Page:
I have had much reason to criticise the president in the past but never have I been able to shake a certain feeling that this man is much like Haile Selassie as Robert Greene described him. In his book ‘THE 48 LAWS OF POWER’, Greene quoted some other books about the kind of person Ras Tafari was. He was quiet and unassuming but managed to outlast all other leaders before him who were fierce and strong but rarely managed to hold on to power. I did say about Goodluck Jonathan that he is one politician who has the ability to stir up much talk about himself by just doing little. Remember when Lai Mohammed and his media gang took him to task about the declaration of assets? He was merely the VP to late President Yar’Adua at the time but he was an issue.
His sack of some ministers (mainly from the states of the rebel governors) and meeting with the members of the rebel group earlier this week while declaring through the sometimes irritating but always intriguing Ahmed Gulak that he would not accede to the demands of the rebels shows that this man knows what he is doing. I then read that Mohammed Abacha had decamped to PDP, the authentic PDP we’ve known all along headed by Bamanga Tukur and I knew the rug was being pulled from under Rabiu Kwankwaso’s feet. In the days to come, I expect Kwankwaso to beat a steady retreat from his recalcitrant path. Nyesom Wike is effectively the head of the Rivers PDP machinery and the only worry in the presidency may be Saraki’s Kwara state where the entire structure is controlled by Senator Bukola Saraki.
The lessons of family apply in politics: everyone wants to associate with a good family name (such as Tinubu for instance) even when they clearly are not biological members of the family.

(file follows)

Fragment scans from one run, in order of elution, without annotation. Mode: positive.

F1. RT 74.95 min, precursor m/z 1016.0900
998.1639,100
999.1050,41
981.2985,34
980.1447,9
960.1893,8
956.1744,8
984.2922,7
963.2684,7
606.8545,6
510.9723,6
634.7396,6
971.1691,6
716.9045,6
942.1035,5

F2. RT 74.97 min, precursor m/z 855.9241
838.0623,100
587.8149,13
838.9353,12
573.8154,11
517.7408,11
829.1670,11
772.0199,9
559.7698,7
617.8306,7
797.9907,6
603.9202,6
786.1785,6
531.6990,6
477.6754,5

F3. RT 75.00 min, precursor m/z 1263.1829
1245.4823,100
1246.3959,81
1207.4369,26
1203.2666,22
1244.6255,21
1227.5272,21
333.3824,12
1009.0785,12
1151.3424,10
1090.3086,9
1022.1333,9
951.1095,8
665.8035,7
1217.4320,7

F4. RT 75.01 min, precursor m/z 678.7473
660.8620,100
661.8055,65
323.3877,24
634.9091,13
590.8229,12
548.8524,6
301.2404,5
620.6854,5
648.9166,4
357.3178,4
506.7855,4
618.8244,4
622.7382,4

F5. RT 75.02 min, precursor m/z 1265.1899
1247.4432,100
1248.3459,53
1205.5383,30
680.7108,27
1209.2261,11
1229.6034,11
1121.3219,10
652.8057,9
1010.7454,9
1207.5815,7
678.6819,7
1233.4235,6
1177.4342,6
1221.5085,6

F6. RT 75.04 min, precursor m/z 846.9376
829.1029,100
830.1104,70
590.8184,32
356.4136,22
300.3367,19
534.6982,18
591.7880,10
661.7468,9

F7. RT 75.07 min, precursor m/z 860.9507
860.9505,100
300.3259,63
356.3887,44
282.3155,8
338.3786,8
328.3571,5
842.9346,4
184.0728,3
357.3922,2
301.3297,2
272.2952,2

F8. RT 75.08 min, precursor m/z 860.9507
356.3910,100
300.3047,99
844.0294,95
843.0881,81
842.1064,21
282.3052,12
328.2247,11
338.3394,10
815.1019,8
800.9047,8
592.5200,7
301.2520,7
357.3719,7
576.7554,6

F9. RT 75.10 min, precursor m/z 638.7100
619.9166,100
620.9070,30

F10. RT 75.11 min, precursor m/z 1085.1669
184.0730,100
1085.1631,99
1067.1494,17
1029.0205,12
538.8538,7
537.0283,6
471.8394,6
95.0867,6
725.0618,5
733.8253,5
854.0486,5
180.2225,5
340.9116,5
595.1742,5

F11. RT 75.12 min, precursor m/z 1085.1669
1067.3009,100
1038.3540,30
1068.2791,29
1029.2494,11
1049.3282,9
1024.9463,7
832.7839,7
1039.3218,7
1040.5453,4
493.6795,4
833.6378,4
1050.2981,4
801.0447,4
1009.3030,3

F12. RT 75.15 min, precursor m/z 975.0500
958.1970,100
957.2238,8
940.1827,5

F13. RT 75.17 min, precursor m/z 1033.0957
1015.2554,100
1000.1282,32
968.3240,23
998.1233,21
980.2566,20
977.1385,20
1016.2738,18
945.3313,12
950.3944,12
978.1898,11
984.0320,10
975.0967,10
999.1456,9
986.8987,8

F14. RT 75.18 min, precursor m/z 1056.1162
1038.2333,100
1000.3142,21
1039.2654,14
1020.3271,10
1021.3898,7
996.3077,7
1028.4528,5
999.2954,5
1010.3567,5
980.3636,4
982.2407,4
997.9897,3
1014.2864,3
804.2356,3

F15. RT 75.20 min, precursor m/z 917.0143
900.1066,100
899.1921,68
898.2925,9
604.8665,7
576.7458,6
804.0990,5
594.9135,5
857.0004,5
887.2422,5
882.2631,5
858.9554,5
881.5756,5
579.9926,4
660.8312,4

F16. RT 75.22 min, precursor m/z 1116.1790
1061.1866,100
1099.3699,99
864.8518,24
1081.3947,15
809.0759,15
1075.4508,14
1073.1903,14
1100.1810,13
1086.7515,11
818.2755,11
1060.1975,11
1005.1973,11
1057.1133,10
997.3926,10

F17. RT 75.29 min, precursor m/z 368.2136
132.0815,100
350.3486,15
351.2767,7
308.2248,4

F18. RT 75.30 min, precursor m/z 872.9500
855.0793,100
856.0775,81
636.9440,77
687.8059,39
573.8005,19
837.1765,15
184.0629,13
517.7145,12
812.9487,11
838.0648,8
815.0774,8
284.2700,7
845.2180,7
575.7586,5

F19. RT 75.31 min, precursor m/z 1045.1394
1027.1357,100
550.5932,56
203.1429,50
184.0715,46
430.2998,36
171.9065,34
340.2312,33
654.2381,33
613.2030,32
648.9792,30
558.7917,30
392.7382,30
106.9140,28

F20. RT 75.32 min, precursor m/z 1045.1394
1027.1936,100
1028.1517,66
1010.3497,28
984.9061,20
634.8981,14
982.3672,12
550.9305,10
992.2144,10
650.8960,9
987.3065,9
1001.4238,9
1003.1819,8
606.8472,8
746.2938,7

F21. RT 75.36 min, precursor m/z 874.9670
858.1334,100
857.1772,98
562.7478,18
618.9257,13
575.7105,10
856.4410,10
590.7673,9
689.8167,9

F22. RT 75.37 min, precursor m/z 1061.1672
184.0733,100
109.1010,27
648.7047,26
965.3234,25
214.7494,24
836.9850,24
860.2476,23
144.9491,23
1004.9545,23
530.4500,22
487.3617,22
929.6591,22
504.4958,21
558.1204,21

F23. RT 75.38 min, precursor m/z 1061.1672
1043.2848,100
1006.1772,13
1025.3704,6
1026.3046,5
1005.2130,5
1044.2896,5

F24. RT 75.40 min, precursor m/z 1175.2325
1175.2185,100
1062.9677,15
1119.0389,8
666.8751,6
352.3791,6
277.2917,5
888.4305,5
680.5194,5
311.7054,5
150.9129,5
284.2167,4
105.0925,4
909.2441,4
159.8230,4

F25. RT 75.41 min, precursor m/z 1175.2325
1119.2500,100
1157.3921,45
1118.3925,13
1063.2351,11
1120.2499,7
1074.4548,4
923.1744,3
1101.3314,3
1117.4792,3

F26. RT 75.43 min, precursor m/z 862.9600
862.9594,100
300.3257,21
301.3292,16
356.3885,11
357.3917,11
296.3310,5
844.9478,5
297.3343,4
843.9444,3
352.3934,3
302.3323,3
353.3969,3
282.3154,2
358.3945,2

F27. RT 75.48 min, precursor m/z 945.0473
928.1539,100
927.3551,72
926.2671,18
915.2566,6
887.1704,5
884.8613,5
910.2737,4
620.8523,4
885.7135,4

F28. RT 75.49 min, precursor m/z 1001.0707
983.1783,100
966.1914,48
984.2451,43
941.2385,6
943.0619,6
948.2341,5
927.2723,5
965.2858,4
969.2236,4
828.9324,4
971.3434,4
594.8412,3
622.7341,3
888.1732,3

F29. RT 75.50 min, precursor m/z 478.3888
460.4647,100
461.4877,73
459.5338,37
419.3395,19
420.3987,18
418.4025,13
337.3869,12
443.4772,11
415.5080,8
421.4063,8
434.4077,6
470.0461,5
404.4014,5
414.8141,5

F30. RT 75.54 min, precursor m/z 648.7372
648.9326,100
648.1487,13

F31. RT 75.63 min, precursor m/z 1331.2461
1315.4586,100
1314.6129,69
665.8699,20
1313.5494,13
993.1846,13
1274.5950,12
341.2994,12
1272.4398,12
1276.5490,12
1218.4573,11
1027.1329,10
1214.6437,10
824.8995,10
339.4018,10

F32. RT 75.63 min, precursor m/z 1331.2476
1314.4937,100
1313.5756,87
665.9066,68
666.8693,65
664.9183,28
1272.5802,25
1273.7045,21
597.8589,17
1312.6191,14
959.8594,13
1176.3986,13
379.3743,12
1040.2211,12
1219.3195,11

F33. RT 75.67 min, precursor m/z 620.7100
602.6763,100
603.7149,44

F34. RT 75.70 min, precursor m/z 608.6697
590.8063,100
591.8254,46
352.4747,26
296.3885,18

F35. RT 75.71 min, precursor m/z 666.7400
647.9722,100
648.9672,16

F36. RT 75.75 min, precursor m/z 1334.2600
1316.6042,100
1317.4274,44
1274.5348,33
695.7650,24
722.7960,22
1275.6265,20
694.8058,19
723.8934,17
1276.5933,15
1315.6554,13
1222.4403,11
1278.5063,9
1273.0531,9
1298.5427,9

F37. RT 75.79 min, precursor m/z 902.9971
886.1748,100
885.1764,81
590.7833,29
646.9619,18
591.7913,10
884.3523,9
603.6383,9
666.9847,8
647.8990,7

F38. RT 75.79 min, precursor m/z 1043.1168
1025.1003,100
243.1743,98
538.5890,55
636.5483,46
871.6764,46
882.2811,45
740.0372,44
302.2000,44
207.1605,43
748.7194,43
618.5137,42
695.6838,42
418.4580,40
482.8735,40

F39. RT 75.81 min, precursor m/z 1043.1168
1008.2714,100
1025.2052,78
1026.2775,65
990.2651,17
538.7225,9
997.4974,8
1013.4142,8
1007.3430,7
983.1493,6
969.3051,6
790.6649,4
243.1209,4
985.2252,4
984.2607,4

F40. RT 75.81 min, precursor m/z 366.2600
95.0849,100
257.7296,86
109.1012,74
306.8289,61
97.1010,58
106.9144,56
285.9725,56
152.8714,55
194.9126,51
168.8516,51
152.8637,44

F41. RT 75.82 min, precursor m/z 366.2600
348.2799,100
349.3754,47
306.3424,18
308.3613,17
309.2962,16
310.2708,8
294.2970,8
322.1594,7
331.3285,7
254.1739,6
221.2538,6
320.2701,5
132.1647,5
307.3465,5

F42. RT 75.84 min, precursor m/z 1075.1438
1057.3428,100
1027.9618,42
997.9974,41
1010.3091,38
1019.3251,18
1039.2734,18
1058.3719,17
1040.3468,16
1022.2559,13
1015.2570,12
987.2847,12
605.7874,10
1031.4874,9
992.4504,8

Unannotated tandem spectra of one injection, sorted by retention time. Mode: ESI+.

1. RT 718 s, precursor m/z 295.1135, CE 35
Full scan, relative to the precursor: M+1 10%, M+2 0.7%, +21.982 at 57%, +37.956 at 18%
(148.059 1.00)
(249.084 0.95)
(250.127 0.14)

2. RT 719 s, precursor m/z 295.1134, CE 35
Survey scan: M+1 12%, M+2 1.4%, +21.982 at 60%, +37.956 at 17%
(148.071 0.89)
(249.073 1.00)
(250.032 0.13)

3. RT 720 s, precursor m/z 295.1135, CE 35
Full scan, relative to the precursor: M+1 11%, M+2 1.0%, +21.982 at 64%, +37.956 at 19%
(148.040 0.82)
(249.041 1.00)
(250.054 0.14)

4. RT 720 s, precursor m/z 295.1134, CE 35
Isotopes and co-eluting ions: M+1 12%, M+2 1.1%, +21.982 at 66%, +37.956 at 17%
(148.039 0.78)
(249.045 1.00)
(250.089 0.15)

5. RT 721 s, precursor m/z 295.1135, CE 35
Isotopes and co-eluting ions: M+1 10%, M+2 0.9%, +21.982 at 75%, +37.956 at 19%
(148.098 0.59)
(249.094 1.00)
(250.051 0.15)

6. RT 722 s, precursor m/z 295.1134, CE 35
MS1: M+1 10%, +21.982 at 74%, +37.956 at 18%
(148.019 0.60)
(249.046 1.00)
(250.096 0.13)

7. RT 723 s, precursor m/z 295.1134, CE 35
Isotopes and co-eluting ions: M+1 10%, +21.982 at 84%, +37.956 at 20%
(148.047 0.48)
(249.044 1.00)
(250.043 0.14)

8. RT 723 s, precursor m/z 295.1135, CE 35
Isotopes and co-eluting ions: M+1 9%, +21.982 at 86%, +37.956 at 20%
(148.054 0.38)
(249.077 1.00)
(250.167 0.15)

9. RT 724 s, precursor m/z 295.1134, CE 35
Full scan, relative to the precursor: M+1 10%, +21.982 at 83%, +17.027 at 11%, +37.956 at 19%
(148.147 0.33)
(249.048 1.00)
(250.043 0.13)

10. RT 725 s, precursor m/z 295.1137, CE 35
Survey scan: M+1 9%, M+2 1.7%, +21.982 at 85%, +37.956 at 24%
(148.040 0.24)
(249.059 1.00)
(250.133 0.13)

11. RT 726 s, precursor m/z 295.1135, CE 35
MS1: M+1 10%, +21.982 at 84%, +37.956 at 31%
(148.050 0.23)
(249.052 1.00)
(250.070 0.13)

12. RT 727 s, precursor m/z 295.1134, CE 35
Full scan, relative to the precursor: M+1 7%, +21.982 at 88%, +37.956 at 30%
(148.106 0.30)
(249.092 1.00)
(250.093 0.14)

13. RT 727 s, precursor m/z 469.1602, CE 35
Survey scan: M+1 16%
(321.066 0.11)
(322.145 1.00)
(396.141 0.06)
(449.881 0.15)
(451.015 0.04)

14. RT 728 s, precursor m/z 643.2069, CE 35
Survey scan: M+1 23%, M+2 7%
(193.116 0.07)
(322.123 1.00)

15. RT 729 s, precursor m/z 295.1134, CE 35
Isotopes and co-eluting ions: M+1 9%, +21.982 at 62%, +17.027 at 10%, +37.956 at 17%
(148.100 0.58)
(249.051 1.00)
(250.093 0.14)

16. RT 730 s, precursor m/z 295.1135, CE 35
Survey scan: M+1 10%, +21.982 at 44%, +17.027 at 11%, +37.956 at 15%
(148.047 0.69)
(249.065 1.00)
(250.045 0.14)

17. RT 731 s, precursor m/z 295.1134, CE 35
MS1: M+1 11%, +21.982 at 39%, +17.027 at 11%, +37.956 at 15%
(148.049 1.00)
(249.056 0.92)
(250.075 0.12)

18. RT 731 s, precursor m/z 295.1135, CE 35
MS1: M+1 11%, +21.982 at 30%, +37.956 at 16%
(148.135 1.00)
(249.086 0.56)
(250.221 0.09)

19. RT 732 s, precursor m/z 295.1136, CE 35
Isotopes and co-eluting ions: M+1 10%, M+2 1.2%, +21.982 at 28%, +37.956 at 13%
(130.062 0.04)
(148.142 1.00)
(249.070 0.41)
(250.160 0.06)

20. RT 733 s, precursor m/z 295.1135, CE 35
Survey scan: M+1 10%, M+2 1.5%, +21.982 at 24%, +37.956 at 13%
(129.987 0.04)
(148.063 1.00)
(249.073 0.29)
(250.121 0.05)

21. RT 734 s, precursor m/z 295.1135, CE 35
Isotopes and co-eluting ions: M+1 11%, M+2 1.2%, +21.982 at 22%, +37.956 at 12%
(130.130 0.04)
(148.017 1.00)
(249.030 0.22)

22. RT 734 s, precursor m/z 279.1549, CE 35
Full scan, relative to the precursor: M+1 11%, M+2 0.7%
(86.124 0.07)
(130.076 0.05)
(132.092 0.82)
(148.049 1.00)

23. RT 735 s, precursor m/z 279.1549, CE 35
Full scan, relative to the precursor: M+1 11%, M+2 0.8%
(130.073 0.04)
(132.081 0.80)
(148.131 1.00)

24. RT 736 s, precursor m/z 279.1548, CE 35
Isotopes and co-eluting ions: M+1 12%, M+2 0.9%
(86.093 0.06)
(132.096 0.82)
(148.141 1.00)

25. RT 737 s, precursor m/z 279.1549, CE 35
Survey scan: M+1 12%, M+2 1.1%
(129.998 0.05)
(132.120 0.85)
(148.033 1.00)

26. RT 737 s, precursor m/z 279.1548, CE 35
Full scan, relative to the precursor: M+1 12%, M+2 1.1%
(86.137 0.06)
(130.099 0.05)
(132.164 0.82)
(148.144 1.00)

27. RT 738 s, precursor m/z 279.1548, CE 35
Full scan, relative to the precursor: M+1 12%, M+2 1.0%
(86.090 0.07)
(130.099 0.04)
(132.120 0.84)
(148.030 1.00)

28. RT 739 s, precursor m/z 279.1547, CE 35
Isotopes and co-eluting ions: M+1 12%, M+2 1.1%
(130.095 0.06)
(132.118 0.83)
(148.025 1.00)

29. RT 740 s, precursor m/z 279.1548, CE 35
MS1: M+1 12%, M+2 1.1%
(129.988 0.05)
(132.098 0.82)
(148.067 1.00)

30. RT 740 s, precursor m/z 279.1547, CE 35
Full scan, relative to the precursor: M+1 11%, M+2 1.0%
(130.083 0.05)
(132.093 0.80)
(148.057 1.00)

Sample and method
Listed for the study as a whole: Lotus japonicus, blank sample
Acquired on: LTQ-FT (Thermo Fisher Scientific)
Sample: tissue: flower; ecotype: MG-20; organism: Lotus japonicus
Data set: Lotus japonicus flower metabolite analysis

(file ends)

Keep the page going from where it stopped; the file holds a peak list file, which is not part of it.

More importantly, family members don’t fight to a point of no return – blood is thicker than water. Atiku would be a crown prince in PDP by now if he hadn’t contested against Yar’Adua on the ACN platform, or a crown prince in APC if he hadn’t decamped from ACN after the death of Yar’Adua. No matter what happens, family sticks together and shouldn’t be abandoned.
As for the other governors in the rebel group, their suspensions will be announced from the ward level to the state level as soon as the Jonathan/Tukur camp takes over the party structure in their respective states. This will all combine to make the proposed October 7th rescheduled peace meeting a negotiation for soft landing by the so-called new-PDP than horsetrading.
The lesson is clear: you don’t fight your family in public neither do you invite outsiders to come and resolve your family issues. What happens in a family stays within the family: as in politics, so as in real life.
Read this article on Demola’s Blog
Op-ed pieces and contributions are the opinions of the writers only and do not represent the opinions of Y!/YNaija.